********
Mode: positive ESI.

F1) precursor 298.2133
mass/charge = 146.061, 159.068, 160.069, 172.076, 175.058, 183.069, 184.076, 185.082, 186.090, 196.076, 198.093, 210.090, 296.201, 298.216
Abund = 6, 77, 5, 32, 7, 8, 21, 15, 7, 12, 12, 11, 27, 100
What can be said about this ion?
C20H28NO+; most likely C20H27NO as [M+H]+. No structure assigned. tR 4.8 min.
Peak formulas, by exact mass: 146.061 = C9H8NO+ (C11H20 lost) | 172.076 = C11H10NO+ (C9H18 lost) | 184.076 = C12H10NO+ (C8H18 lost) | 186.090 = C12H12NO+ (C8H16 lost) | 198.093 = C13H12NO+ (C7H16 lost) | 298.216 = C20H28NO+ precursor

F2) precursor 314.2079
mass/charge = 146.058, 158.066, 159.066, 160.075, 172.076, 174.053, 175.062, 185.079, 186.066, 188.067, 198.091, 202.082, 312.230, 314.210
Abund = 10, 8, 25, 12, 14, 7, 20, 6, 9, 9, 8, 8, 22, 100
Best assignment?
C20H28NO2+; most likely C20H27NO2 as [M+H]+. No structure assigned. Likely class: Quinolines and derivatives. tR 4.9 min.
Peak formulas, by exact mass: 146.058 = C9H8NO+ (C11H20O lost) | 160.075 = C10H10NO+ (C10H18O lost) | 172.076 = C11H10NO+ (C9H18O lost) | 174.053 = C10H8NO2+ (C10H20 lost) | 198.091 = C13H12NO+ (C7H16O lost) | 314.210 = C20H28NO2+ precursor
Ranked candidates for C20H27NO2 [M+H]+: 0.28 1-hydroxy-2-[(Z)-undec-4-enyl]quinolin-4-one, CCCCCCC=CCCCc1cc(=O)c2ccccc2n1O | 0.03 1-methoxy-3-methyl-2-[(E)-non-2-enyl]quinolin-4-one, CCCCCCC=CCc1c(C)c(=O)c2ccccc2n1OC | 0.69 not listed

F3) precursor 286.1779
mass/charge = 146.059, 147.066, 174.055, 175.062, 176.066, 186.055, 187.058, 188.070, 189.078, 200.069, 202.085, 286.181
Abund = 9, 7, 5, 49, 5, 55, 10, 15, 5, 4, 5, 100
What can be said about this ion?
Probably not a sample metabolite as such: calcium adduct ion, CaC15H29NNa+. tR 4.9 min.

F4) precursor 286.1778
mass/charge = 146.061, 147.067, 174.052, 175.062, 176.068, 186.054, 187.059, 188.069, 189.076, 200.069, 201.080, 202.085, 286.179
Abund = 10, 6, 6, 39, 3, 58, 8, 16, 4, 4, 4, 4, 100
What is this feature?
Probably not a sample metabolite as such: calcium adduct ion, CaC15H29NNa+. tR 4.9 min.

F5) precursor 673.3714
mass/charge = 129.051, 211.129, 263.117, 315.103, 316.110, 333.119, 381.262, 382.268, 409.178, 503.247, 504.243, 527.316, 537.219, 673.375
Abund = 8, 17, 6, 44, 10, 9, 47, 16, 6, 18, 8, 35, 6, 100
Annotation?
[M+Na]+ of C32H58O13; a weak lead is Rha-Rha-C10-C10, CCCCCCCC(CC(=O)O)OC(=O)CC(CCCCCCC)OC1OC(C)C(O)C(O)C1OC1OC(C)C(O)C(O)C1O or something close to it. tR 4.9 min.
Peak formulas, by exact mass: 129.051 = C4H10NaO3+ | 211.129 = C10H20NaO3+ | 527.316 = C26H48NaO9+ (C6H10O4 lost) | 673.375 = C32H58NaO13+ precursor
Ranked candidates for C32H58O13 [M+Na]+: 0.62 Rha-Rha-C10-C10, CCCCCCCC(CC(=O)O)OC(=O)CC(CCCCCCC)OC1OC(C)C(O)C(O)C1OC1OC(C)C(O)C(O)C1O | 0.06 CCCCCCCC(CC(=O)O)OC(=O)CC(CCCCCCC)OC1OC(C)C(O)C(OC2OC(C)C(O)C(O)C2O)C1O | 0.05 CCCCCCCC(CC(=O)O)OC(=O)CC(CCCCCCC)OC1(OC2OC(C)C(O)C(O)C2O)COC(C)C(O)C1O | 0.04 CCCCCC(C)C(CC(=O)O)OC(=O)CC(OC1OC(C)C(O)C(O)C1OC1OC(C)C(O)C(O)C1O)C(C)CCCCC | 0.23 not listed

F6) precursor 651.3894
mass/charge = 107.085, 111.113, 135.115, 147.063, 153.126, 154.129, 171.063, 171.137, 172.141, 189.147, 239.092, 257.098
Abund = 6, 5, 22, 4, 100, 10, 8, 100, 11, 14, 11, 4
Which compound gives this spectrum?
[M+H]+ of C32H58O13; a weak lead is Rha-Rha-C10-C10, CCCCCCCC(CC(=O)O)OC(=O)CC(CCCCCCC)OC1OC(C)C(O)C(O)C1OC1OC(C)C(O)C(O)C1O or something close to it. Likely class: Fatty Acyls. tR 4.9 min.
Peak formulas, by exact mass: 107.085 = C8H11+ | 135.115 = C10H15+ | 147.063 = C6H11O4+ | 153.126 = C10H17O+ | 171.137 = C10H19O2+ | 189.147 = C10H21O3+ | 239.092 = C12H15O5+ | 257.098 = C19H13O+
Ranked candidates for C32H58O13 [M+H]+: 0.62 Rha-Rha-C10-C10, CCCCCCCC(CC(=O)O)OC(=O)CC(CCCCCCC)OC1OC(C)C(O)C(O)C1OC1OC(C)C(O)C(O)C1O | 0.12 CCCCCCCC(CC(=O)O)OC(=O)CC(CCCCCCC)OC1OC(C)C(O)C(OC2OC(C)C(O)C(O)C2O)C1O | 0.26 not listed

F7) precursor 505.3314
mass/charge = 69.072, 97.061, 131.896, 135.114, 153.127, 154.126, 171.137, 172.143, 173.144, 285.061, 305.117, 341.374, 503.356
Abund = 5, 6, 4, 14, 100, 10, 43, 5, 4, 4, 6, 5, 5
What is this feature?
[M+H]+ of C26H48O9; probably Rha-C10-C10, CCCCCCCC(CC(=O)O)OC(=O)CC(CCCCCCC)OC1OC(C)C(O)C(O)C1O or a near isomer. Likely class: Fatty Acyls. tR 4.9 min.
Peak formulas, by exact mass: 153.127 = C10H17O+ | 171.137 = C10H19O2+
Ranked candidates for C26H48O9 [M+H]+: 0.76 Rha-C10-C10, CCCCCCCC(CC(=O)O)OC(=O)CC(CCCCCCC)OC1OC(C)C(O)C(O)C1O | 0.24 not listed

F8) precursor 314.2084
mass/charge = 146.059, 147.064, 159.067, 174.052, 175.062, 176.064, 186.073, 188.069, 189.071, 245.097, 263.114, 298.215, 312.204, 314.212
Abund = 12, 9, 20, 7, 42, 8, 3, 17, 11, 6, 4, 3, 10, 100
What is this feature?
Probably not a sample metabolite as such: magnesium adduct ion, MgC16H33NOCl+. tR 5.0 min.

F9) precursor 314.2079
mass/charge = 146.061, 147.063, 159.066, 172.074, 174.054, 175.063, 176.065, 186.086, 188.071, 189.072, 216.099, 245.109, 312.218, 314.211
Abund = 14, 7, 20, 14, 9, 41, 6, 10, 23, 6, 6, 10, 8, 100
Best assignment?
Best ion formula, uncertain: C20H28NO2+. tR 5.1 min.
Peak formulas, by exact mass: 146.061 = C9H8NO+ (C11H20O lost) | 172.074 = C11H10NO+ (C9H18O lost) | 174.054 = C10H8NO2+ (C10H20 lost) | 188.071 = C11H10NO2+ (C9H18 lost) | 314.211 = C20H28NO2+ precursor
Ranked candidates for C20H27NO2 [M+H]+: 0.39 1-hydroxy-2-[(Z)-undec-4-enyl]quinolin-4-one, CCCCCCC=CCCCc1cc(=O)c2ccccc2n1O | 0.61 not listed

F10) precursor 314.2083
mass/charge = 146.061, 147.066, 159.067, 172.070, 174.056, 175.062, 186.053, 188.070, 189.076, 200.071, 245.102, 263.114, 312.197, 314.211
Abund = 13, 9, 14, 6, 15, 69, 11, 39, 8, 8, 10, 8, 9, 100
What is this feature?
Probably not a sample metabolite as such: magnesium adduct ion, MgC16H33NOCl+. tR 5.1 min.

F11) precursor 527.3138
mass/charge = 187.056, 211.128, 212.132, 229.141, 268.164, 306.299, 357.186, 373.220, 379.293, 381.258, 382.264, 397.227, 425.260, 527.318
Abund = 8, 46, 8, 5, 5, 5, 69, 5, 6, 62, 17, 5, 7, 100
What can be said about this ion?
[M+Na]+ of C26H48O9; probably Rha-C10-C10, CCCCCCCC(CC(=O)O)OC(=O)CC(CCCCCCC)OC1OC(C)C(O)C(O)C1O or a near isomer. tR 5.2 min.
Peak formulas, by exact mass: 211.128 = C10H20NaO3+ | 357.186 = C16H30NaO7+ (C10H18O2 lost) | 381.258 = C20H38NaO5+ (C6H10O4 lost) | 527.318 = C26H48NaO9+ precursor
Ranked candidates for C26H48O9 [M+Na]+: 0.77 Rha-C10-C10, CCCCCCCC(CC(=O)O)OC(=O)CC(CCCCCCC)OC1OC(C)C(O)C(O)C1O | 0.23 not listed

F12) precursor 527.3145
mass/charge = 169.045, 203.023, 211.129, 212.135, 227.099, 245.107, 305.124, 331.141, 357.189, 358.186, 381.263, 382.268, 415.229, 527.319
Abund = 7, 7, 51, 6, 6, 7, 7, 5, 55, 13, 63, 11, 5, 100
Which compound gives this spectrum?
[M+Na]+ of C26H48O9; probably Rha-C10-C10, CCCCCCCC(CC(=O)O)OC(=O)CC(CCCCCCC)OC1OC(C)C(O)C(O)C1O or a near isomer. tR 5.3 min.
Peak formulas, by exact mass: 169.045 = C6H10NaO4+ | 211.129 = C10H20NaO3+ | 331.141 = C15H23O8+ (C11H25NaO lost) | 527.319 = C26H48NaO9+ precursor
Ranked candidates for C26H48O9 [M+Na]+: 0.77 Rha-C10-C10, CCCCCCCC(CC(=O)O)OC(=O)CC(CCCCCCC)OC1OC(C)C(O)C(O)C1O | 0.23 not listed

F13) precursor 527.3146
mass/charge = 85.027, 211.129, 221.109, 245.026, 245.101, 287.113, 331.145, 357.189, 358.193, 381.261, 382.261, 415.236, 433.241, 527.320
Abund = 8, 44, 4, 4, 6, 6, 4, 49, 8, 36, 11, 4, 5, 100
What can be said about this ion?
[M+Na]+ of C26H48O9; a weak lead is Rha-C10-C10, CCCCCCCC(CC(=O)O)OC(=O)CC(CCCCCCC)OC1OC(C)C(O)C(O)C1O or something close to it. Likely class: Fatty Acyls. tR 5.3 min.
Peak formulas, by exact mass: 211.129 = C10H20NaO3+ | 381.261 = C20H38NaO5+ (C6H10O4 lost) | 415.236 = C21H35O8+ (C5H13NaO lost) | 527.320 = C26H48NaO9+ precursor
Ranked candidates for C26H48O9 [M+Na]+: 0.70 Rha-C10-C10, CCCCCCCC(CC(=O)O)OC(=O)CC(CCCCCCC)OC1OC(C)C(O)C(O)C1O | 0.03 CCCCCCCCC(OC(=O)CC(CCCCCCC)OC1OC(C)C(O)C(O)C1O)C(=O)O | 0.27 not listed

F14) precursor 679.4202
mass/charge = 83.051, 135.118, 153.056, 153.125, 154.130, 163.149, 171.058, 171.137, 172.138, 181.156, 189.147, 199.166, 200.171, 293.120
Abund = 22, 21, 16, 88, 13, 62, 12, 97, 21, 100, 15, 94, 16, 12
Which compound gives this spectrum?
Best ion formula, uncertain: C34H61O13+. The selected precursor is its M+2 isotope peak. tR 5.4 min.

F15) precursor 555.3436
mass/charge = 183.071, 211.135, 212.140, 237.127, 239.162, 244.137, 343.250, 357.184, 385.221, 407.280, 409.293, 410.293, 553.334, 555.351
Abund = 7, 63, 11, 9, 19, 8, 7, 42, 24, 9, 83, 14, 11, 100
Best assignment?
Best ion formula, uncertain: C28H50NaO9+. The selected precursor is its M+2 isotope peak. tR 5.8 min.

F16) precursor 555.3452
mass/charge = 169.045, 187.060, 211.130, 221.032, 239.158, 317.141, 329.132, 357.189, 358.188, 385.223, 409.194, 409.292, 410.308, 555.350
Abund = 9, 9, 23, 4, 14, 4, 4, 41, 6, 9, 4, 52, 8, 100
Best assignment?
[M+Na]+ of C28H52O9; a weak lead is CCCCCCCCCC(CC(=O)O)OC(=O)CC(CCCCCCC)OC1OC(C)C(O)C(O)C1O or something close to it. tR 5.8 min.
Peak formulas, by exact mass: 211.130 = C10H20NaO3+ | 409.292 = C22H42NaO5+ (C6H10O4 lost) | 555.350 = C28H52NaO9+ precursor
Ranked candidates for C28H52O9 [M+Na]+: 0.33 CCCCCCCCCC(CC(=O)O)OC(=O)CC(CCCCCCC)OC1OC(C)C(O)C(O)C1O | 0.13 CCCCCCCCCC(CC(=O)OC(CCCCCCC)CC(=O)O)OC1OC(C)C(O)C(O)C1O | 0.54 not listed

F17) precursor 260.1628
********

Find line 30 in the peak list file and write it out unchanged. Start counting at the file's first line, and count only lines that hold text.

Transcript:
Peak formulas, by exact mass: 129.051 = C4H10NaO3+ | 211.129 = C10H20NaO3+ | 527.316 = C26H48NaO9+ (C6H10O4 lost) | 673.375 = C32H58NaO13+ precursor